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Gas is one of the many necessities people need to get from place to place. Gasoline is becoming more of a luxury rather than something everyone can afford due to its price increases.
Gas Price Rises
Gas prices are always fluctuating throughout the year, but this year the price has become astronomical. The current national average price for gas is $3.32. While this amount may seem low, this is the price per gallon of gas. The average amount of gas a car can hold ranges from 12 to 16 gallons. This means that filling up a car’s tank can cost up to $53.12.
The gas price has risen 16 cents more than last month!
This spike in gas prices is directly linked to the pandemic. The majority of people stayed home for work, school, and other obligations for most of 2020 and the majority of 2021. Now that things are opening up all across the country, more people are commuting and driving every day. “The decrease in oil production followed a “sudden drop in petroleum demand” caused by the coronavirus pandemic” has lead to gas prices to skyrocket according to U.S. Energy Information Administration (EIA).
Also, shipping delays are contributing to the rise in gas prices according to The New York Times.
To put this change in gas prices into perspective, the average gas price in October 2020 was $2.25 dollars per gallon. The average gas price in October of this year was $3.35 dollars per gallon. Within a year, the average gas price rose $1.14- such a small difference, yet, it makes a huge impact.
According to EIA, there are four major factors determined the price of gas: taxes, the cost of marketing and distribution, refining, and the cost of crude oil.
Gas price effect on students
With this rapid increase in gas prices, it’s no surprise that many people are struggling to keep up. The weight has fallen heavy on students who need to drive to work and have minimum wage jobs as teenagers.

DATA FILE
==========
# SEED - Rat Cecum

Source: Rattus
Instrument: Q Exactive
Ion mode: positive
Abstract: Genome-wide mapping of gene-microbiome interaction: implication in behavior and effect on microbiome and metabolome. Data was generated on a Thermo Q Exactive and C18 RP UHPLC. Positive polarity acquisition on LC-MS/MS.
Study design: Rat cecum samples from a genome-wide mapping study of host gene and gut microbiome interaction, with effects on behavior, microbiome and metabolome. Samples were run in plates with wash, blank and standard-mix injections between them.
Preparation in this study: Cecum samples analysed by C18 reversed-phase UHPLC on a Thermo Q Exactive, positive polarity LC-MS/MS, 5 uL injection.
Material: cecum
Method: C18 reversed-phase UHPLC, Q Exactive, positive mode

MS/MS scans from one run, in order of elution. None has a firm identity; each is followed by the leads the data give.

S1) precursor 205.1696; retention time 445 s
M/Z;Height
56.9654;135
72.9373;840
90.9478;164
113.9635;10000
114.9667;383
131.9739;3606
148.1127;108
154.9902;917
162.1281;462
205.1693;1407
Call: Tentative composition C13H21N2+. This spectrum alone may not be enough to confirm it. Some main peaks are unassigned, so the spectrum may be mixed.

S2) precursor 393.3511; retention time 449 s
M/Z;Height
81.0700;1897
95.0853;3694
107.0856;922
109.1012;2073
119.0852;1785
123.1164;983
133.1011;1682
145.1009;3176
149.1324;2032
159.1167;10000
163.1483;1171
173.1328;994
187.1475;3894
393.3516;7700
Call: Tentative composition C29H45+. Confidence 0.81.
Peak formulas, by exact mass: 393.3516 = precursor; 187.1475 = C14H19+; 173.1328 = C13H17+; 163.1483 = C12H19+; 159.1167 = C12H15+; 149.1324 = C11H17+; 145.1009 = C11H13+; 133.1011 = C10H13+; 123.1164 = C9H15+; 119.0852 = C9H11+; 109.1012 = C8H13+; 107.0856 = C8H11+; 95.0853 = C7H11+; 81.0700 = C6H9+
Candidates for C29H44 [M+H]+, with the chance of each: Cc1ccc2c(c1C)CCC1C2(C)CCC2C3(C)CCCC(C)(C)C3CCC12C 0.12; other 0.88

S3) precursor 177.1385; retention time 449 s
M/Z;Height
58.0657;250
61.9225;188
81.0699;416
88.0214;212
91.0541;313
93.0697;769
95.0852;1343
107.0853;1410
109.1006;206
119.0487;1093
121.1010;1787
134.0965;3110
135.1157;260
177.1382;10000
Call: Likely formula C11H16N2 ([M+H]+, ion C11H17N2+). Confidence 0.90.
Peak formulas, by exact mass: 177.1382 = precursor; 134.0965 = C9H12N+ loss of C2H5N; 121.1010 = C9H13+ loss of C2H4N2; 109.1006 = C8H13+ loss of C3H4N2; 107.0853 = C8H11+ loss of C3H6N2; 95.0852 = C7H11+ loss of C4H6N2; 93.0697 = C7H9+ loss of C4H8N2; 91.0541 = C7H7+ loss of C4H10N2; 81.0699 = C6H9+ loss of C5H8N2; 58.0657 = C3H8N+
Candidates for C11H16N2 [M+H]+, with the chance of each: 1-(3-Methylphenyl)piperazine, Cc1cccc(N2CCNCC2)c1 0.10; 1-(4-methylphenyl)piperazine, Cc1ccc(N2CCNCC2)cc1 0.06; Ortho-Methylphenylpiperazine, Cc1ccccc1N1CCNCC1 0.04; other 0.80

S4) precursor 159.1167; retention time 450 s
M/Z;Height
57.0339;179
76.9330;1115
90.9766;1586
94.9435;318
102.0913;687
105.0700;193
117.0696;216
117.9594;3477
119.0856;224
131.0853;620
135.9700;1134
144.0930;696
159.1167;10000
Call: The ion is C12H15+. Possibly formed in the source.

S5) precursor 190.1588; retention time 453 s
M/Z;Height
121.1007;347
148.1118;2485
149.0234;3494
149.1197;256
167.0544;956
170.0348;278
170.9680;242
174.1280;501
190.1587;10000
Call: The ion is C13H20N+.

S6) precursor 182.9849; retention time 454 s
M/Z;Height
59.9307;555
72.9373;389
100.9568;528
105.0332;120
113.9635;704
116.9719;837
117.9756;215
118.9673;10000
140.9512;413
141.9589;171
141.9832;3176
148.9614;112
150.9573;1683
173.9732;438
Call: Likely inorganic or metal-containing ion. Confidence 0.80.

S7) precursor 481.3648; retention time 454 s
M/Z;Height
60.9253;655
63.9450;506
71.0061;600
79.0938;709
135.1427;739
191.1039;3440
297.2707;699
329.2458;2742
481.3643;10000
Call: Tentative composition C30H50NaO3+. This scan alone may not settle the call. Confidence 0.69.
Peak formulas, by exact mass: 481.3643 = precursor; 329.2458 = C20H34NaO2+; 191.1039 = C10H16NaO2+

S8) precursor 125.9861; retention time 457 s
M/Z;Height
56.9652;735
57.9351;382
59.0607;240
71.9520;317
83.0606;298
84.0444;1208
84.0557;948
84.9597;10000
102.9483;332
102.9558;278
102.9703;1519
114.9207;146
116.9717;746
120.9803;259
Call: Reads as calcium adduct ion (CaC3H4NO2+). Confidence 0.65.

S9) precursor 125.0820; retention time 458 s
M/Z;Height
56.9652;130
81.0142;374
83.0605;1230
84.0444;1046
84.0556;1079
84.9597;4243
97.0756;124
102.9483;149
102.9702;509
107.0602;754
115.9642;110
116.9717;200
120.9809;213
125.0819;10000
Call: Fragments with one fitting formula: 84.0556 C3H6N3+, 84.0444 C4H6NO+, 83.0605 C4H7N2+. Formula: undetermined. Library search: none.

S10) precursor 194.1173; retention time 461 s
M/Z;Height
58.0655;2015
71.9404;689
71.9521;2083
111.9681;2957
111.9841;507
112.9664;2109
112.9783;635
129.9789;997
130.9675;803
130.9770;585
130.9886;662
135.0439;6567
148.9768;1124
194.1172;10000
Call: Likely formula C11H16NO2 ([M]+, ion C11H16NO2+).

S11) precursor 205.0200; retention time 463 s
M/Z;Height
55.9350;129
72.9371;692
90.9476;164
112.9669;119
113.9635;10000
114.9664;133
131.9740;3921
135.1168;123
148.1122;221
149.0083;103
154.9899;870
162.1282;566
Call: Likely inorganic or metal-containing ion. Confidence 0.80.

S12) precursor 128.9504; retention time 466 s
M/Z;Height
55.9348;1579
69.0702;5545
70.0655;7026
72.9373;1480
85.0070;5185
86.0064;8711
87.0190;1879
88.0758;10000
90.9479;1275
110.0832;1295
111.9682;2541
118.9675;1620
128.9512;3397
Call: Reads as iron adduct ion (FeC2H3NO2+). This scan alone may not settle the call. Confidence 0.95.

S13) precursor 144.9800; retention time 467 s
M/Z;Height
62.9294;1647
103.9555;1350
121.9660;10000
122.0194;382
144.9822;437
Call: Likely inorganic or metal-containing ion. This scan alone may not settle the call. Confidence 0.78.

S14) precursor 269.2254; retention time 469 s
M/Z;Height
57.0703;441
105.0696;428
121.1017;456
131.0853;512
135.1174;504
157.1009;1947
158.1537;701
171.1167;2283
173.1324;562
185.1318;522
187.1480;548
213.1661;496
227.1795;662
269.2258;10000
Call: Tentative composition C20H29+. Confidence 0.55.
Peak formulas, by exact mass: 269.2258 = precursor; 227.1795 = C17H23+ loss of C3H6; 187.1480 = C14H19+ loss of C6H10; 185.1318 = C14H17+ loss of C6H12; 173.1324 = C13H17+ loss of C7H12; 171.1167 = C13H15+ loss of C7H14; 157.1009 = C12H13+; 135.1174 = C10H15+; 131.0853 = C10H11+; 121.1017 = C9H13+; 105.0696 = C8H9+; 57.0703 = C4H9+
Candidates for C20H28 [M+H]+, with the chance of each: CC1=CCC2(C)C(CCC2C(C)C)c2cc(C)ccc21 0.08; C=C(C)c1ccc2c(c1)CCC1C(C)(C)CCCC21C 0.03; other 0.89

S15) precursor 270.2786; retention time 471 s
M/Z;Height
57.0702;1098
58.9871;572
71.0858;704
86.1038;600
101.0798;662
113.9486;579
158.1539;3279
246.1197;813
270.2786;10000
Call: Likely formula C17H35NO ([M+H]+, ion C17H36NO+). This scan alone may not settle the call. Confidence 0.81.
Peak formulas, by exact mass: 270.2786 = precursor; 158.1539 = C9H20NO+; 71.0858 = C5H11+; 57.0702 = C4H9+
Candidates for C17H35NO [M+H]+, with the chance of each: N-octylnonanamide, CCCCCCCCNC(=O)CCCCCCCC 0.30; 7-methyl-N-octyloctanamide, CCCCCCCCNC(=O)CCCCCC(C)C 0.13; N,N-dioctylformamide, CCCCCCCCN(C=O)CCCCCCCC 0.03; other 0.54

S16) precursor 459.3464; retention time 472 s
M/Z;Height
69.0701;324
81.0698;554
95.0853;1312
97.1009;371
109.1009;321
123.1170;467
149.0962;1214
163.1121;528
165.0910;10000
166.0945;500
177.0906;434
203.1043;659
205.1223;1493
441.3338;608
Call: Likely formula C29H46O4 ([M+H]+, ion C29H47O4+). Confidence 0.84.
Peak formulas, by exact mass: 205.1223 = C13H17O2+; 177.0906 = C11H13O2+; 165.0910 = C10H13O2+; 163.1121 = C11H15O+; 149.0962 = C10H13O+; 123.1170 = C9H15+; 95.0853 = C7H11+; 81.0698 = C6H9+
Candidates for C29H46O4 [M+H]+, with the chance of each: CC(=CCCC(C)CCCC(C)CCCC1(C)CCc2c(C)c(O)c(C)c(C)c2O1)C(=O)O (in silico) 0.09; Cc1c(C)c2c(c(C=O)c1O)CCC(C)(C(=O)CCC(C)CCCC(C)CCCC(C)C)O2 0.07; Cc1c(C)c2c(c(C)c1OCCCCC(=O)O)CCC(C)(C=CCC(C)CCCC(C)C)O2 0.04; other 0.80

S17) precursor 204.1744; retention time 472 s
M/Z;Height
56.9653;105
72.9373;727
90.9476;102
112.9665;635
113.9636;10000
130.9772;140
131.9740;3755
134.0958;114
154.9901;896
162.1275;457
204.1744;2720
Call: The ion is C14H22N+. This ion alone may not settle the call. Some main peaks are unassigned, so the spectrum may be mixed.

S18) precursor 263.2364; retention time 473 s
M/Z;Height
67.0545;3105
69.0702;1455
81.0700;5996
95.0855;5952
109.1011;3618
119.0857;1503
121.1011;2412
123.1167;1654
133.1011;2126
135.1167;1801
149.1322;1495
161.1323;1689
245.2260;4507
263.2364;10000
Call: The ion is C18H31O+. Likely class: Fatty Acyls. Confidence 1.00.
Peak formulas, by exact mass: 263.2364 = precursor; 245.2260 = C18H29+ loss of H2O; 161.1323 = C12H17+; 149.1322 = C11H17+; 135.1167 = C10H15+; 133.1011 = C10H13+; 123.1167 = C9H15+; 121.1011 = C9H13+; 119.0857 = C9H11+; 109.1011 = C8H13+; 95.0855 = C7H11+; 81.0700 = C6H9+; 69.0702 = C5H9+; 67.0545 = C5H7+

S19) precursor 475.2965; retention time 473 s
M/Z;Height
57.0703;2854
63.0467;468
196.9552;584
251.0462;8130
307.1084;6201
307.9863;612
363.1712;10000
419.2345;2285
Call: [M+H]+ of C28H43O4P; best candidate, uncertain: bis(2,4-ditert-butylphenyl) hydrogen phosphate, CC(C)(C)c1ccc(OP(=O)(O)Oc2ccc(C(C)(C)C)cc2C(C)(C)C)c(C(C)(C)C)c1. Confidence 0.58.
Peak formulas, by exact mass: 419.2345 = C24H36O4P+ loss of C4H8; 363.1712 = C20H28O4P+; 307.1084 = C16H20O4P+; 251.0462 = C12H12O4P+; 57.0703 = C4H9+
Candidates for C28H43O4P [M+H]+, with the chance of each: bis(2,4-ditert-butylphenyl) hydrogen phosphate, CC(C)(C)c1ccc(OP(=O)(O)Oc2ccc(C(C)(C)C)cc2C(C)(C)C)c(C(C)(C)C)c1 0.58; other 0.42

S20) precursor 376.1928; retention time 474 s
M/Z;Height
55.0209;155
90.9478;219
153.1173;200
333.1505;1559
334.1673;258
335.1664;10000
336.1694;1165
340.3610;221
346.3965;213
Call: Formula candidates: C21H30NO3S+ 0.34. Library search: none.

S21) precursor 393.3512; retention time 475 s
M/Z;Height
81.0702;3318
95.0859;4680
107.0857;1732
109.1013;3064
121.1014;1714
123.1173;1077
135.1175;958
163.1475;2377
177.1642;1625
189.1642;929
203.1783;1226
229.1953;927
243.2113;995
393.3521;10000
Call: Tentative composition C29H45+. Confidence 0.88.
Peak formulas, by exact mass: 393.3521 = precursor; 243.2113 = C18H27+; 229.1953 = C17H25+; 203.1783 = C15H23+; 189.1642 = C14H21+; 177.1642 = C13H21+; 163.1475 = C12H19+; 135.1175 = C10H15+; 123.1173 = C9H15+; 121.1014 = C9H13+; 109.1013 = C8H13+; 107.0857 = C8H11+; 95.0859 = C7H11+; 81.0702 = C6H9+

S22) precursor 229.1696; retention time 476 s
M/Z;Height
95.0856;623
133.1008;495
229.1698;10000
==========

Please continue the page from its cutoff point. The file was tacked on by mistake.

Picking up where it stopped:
Tiffany Marques, a senior at Colonia High School explained how inconvenient the new gas prices have been towards her daily life, “I’ve been having to put a lot more money into gas, because $20 no longer fills up my tank.” Being a student with a minimum wage job, the gas prices have also created an annoyance for her, “I get paid bi-weekly, and because of the gas price increase I have to put gas even on the weeks I don’t get paid.”
She explained how she has been needing to put gas more often, which is adding up in terms of price and time, “I also put it more frequently throughout the month. Instead of twice a month, it’s almost every week…I have to take more time out of my schedule to make sure I’m going to the gas station, especially because I’m going more frequently.”
Another senior at CHS, Hope Bizub, shared how gas prices have made her life more complicated than it needs to be, “they make me resent driving a little bit. It’s an inconvenience to me and I have to plan my schedule based on when I get paid.”
Bizub struggled with saving money because of how high the gas prices have been, “with the amount I put into savings, I feel like there’s never enough to get gas for my car. I’ve started putting less in my savings because I almost never have enough to spend because of gas.”
Relief from the Federal Oil Reserve
Some politicians have called on President Joe Biden to open the federal oil reserve in order to bring the cost of gas down. At a recent news conference, Senate Majority Leader Chuck Schumer noted that using the Petroleum Reserve is the best way to lower the price of gasoline.
The Strategic Petroleum Reserve holds roughly 620 million barrels of crude oil in caverns underground in Louisiana and Texas. This is the largest emergency supply of oil in the world. Although is seems like a lot of oil, it would only last the nation about a month if all oil production ceased.
In a letter sent to President Biden on November 8, 11 Democrats expressed concerns about rising gas prices. “High gasoline prices have placed an undue burden on families and small businesses trying
to make ends meet, and have proven especially burdensome as our constituents continue to
recover from the economic fallout of the COVID-19 pandemic.”
The reserve is really there to assist if their is a war or major storm so many argue this isn’t the right reason to tap into the U.S. surplus.
If the government doesn’t intervene, consumers fear these rising prices at the pump will effect holiday plans and travel especially after many families haven’t been able to spend the holidays together because of the Covid-19 pandemic.